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Beware of advertisements for "advance-fee" or "guaranteed" consumer and small business loans. They are against the law. This site tells you how to recognize ads for advance-fee loan scams, how to tell them from legitimate offers by credit grantors, what to do if you are a victim, and where you can find low-cost help in dealing with credit problems.
The vast majority of legitimate lenders are owned and managed by professionals. But fraudulent loan brokers and other individuals misrepresenting the availability of credit and credit terms definitely are in business. One of their favorite strategies is the "advance-fee" loan scam. That's where you are guaranteed to get a loan or other type of credit — but you must pay before you apply.
Advertisements that promise loans generally appear in the classified section of local and national newspapers and magazines. They also may appear in mailings, radio spots, and on local cable stations. Often, these ads feature "900" numbers, which result in charges on your phone bill, or toll-free "800" numbers. Unfortunately, advertising in recognized media outlets does not guarantee the legitimacy of the company behind the ad. In addition, these companies often use delivery systems other than the U.S. Postal Service, such as overnight or courier services, to avoid detection and prosecution by postal authorities.
Some companies claim they can guarantee you a loan for a fee paid in advance. The fee may range from $100 to several hundred dollars. Indeed, small businesses have been charged as much as several thousand dollars as an advance fee for a loan. Whether you are an individual consumer or an owner of a small business, the result is the same: you don't get your money; the con artist does. And once con artists get your money, they disappear.
Don't confuse a legitimate pre-approved credit offer with a legitimate pre-qualified offer from mortgage brokers, banks, savings and loans, and credit unions. A pre-approved offer requires only your verbal or written acceptance. A pre-qualified offer means you've been selected to apply. However, you still must go through the normal application process, and you still can be turned down.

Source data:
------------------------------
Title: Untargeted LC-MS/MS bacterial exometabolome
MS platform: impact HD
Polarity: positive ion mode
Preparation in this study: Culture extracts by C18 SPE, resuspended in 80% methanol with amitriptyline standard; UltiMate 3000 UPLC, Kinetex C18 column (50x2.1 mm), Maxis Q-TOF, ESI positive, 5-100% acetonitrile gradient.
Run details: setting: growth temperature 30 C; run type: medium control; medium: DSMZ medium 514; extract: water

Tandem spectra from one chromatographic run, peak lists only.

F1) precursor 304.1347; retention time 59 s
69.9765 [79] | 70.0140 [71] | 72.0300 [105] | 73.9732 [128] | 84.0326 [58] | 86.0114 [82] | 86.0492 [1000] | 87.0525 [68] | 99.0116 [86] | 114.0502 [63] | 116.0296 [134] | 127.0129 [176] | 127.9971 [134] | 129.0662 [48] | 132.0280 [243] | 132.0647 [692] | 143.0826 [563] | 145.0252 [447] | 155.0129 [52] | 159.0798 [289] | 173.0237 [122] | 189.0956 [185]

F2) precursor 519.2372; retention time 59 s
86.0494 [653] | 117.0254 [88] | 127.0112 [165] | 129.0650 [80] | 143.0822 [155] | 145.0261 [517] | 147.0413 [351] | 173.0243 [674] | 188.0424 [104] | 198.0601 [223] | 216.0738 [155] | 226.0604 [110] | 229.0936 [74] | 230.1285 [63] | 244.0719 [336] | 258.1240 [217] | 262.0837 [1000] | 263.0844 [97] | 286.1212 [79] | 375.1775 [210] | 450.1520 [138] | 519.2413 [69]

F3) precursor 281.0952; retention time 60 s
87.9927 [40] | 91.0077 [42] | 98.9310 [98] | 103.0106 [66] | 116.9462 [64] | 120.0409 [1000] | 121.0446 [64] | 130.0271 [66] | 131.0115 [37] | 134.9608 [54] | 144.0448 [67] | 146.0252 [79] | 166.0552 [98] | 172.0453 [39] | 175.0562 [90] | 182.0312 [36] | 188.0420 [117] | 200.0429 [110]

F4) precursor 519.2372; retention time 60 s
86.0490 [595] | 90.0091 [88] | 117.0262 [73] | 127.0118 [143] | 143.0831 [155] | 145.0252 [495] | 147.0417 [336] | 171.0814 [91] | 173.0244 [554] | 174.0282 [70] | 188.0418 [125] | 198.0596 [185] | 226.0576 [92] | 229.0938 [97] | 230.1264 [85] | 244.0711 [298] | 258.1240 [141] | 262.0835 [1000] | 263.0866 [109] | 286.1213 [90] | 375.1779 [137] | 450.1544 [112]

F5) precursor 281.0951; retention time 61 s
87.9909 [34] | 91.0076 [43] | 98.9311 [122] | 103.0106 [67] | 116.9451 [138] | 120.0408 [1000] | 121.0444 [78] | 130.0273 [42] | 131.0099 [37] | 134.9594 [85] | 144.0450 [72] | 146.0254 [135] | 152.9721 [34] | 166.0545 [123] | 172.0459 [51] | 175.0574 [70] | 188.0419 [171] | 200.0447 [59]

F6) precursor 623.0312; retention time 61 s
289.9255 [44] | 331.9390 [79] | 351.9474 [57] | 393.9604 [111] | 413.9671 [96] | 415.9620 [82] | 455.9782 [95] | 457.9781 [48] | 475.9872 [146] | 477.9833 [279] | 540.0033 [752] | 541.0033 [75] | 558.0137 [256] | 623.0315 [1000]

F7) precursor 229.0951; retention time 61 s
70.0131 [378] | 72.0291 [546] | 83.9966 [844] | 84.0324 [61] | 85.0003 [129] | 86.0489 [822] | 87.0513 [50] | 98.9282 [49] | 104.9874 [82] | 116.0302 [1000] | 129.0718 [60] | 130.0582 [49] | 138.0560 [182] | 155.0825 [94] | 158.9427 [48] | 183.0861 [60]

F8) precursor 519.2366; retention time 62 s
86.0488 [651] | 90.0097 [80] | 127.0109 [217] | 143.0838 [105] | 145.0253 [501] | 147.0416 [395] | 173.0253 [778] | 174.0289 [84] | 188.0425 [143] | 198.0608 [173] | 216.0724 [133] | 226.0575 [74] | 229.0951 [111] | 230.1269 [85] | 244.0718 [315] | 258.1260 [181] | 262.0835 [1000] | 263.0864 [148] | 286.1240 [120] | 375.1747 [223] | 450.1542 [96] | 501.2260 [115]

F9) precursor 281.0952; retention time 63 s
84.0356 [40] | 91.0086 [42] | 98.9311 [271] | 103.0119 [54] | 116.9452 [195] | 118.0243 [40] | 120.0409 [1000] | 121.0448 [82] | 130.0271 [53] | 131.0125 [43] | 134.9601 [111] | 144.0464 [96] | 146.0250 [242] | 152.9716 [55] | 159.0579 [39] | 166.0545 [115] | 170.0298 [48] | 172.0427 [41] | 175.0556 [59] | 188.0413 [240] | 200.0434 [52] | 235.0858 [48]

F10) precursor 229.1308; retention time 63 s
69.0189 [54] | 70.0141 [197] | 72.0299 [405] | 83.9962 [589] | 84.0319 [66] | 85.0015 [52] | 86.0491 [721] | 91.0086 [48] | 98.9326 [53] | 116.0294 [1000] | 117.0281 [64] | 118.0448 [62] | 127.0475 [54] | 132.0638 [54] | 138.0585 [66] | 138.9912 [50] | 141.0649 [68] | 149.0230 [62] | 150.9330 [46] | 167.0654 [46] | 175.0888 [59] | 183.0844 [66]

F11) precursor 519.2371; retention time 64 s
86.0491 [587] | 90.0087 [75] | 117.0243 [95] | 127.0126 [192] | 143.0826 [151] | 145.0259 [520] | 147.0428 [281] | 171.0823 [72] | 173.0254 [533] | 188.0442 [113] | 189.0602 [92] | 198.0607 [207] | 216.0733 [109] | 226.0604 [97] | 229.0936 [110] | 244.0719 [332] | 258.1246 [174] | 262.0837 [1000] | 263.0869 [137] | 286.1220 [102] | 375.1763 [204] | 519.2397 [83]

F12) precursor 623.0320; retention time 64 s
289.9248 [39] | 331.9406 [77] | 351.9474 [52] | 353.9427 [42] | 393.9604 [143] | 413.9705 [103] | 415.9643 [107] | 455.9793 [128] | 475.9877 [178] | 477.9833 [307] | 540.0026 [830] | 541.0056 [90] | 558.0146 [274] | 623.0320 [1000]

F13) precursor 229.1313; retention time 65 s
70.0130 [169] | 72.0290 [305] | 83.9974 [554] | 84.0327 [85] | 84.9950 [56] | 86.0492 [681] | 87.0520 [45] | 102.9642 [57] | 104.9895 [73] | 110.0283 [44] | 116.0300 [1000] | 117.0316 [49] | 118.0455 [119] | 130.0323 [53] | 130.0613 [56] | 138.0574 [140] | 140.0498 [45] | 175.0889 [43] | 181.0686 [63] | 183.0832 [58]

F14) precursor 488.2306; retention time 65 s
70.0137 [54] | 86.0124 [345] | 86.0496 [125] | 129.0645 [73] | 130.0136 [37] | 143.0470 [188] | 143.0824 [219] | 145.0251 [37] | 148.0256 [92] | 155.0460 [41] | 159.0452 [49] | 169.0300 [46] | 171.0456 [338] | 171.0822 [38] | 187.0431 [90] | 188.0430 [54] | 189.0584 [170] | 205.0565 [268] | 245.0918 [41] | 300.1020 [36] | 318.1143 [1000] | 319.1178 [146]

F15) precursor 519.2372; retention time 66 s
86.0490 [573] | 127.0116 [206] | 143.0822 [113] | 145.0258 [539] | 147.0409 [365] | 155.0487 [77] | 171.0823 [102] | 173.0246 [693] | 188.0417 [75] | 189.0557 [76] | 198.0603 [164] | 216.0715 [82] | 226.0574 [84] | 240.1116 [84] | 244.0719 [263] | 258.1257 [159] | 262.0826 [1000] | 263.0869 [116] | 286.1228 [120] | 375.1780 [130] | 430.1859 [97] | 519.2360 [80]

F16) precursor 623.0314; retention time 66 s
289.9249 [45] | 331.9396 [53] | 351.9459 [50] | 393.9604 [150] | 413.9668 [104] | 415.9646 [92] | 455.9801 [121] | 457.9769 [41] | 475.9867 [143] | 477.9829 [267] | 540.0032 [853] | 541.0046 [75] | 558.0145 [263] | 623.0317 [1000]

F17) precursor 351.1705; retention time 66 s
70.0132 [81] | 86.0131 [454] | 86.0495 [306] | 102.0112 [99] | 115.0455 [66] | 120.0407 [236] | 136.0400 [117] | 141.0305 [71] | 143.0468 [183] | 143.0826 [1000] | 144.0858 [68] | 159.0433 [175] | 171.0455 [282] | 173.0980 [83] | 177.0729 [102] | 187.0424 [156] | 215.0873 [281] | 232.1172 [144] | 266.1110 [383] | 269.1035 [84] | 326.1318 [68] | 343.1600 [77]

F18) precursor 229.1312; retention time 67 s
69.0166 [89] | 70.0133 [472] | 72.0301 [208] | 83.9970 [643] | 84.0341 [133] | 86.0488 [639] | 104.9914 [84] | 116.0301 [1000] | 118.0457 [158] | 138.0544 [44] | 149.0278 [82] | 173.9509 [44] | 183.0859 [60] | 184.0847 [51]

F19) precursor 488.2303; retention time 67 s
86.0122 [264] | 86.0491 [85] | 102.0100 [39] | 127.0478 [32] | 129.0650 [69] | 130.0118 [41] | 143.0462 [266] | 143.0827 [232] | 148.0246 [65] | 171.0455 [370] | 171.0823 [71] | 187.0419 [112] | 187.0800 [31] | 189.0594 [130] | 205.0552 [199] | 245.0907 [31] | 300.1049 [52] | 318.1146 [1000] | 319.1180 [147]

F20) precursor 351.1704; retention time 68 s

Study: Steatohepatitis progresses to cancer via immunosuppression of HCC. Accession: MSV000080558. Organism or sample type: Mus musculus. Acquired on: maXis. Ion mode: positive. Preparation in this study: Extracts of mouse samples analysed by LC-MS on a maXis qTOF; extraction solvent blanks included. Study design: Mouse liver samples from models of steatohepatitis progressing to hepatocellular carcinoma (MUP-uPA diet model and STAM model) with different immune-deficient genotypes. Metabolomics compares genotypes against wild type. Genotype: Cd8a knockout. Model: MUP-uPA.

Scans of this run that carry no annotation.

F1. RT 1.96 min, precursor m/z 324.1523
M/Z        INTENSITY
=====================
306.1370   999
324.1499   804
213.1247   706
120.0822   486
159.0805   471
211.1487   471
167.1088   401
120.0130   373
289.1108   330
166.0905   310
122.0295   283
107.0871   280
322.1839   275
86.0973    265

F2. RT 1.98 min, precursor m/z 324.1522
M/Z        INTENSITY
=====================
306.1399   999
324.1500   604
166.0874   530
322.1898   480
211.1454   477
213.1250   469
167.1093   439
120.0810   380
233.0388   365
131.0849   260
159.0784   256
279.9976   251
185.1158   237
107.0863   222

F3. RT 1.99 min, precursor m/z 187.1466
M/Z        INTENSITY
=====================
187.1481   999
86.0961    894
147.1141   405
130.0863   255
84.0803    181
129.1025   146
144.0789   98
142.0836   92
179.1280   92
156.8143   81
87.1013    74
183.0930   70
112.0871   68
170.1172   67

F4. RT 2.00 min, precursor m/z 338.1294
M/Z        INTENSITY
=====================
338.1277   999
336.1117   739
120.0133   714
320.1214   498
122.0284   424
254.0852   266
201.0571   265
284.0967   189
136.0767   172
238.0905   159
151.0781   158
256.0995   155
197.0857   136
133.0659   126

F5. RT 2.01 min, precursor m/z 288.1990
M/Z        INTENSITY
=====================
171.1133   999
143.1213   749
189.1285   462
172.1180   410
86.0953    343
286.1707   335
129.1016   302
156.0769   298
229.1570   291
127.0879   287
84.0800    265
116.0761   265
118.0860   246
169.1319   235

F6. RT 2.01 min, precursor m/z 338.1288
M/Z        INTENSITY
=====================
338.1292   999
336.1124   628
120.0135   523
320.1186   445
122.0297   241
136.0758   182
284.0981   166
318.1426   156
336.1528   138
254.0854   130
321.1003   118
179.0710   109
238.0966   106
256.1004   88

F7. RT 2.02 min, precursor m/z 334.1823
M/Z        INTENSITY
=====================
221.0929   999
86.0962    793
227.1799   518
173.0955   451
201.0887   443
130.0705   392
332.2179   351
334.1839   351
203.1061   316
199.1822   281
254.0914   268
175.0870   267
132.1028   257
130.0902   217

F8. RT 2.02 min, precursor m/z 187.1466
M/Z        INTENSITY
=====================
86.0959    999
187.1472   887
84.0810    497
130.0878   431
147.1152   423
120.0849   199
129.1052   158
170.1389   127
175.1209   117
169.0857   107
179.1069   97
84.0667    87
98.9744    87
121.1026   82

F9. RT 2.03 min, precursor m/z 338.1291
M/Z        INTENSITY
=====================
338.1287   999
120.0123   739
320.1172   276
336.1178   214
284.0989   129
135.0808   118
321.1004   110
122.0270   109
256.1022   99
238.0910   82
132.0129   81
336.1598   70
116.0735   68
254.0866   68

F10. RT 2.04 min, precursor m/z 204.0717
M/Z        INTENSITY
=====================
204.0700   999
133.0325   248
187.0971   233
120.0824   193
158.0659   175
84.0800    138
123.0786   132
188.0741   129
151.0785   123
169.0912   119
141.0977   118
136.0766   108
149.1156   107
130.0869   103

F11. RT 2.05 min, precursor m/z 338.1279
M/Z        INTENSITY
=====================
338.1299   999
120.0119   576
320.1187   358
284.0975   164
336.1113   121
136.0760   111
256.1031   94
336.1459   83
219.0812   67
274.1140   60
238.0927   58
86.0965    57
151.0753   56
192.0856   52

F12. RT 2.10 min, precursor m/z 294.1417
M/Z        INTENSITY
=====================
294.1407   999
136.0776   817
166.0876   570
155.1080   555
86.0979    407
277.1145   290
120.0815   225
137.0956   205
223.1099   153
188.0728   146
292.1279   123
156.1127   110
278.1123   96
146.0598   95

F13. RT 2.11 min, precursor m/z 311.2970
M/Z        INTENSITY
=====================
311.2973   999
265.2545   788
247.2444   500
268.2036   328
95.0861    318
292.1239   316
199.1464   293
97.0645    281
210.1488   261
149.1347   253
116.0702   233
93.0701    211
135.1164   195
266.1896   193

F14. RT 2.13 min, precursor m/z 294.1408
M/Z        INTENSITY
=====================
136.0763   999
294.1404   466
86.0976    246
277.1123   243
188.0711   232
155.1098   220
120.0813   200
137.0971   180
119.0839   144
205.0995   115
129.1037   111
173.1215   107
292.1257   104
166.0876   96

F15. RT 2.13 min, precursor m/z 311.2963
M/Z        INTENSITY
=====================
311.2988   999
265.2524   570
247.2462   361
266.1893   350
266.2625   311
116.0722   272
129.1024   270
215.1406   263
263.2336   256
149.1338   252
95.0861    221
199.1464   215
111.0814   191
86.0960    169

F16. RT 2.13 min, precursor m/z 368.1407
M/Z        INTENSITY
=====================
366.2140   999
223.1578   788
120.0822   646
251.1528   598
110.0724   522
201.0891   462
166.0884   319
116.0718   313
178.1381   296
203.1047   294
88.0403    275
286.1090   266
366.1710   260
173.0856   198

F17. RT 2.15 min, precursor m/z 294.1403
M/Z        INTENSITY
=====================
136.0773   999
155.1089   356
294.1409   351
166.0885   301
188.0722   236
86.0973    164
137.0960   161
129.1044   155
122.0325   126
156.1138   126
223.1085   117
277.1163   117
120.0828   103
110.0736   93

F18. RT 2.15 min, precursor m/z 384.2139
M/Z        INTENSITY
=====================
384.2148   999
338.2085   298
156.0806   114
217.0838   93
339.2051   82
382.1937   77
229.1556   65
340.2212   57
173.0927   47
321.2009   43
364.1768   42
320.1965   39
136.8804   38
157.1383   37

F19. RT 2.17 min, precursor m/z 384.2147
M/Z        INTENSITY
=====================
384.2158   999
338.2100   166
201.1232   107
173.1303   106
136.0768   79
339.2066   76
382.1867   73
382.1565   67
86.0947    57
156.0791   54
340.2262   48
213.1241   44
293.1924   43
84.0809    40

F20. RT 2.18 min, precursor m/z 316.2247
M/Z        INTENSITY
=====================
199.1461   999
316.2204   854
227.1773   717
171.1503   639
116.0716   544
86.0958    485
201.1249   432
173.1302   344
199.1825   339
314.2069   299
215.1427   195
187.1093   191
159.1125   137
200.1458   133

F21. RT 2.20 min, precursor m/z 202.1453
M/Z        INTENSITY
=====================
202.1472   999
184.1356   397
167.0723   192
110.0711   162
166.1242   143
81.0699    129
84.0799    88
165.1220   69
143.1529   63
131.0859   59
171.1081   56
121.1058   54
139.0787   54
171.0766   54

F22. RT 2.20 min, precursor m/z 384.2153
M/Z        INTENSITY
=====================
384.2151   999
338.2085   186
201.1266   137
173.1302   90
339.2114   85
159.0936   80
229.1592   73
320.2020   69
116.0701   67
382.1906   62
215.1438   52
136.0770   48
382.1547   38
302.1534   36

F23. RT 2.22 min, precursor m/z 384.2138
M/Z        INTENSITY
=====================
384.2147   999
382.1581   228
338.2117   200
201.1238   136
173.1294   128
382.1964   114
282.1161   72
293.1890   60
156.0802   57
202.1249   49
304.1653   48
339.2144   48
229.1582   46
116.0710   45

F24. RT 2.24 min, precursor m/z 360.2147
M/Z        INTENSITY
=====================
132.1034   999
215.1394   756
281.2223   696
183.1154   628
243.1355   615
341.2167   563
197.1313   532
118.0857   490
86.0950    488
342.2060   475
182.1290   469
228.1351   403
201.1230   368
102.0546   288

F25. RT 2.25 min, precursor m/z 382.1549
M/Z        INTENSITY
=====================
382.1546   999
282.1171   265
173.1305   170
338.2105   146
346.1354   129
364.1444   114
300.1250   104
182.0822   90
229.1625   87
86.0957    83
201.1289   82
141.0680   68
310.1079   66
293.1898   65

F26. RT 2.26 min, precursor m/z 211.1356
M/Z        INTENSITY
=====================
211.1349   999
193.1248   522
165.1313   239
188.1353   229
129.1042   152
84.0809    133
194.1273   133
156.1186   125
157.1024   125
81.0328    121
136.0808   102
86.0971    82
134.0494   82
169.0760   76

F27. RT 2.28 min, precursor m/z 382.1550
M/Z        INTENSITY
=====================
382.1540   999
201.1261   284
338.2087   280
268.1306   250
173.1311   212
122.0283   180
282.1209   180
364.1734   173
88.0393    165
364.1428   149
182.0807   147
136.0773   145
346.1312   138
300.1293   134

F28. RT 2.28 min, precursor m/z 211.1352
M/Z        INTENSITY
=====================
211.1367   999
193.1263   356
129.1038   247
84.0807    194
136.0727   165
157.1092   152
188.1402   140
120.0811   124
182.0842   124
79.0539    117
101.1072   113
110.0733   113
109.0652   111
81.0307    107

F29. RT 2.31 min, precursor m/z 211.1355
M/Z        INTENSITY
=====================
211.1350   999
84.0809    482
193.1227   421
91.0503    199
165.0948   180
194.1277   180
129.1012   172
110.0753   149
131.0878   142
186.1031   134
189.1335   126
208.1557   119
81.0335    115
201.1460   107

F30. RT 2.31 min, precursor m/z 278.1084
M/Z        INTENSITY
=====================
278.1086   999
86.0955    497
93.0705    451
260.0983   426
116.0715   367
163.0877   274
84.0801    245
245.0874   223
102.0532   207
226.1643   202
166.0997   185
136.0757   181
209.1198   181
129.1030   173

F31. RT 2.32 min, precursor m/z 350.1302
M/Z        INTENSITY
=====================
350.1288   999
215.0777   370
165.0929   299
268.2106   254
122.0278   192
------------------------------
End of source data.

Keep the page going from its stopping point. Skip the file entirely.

If someone guarantees — or states — there's a strong chance they can arrange to get you a loan or other form of credit, be suspicious. And if you're asked to pay before you receive the loan or credit offer, hang up. It's against the law.
According to the Federal Trade Commission's (FTC) Telemarketing Sales Rule, if someone guarantees or suggests that there is a strong chance they can get or arrange for a loan or other form of credit for you, they cannot ask you to pay — or accept payment — for their service until you get your loan or credit.
Here are some points to keep in mind before you respond to ads that promise easy credit, regardless of your credit history:
If you think you've been a victim of an advance-fee loan scam, contact your local consumer protection agency, Better Business Bureau (BBB), state Attorney General, or Call for Action (202-537-0585; TDD: 202-537-1551) to report the company.
You also may file a complaint with the FTC. Write to: Correspondence Branch, Federal Trade Commission, Washington, DC 20580 or through the Internet, using the online complaint form. Although the FTC generally does not intervene in individual disputes, the information you provide may help indicate a pattern of possible law violations requiring action by the Commission.
It's a good idea to try to solve your debt problems with your creditors as soon as you realize you won't be able to make your payments. If you can't resolve your credit problems yourself or need additional assistance, you may want to contact a credit counseling service. There are nonprofit organizations in every state that counsel indebted consumers. Counselors try to arrange repayment plans that are acceptable to you and your creditors. They also will help you set up a realistic budget. These services are offered at little or no cost.
Check the White Pages of your telephone directory to get the number of the consumer credit counselor office nearest you or call 1-800-388-2227 using a touch-tone phone. If you have other questions, write of call: National Foundation for Consumer Credit, 8611 Second Avenue, Suite 100, Silver Spring, MD 20910, (301) 589-5001
Universities, military bases, credit unions, and housing authorities also may offer low- or no-cost credit counseling programs. Check the white pages of your telephone directory for a service near you.
The Federal Trade Commission (FTC) is making it easier and cheaper for consumers to report a fraud to the law enforcement agency through a toll-free Consumer Help Line, 1-877-FTC-HELP (1-877-382-4357). The line is staffed by counselors from 9 a.m. to 8 p.m., Eastern Time, Monday through Friday. Through the toll-free Help Line, consumers can get helpful information on the spot. The FTC can't intervene in individual disputes, but consumer complaint information is crucial to the enforcement of consumer protection laws. The FTC web site is http://www.ftc.gov/or you can write to FTC, Consumer Response Center, Washington DC 20580-0001.
The FTC publishes free brochures on many consumer issues. For a complete list of publications, write for Best Sellers, Consumer Response Center, Federal Trade Commission, 600 Pennsylvania Ave, NW, Washington, D.C. 20580; or call (202) FTC-HELP (382-4357), TDD (202) 326-2502.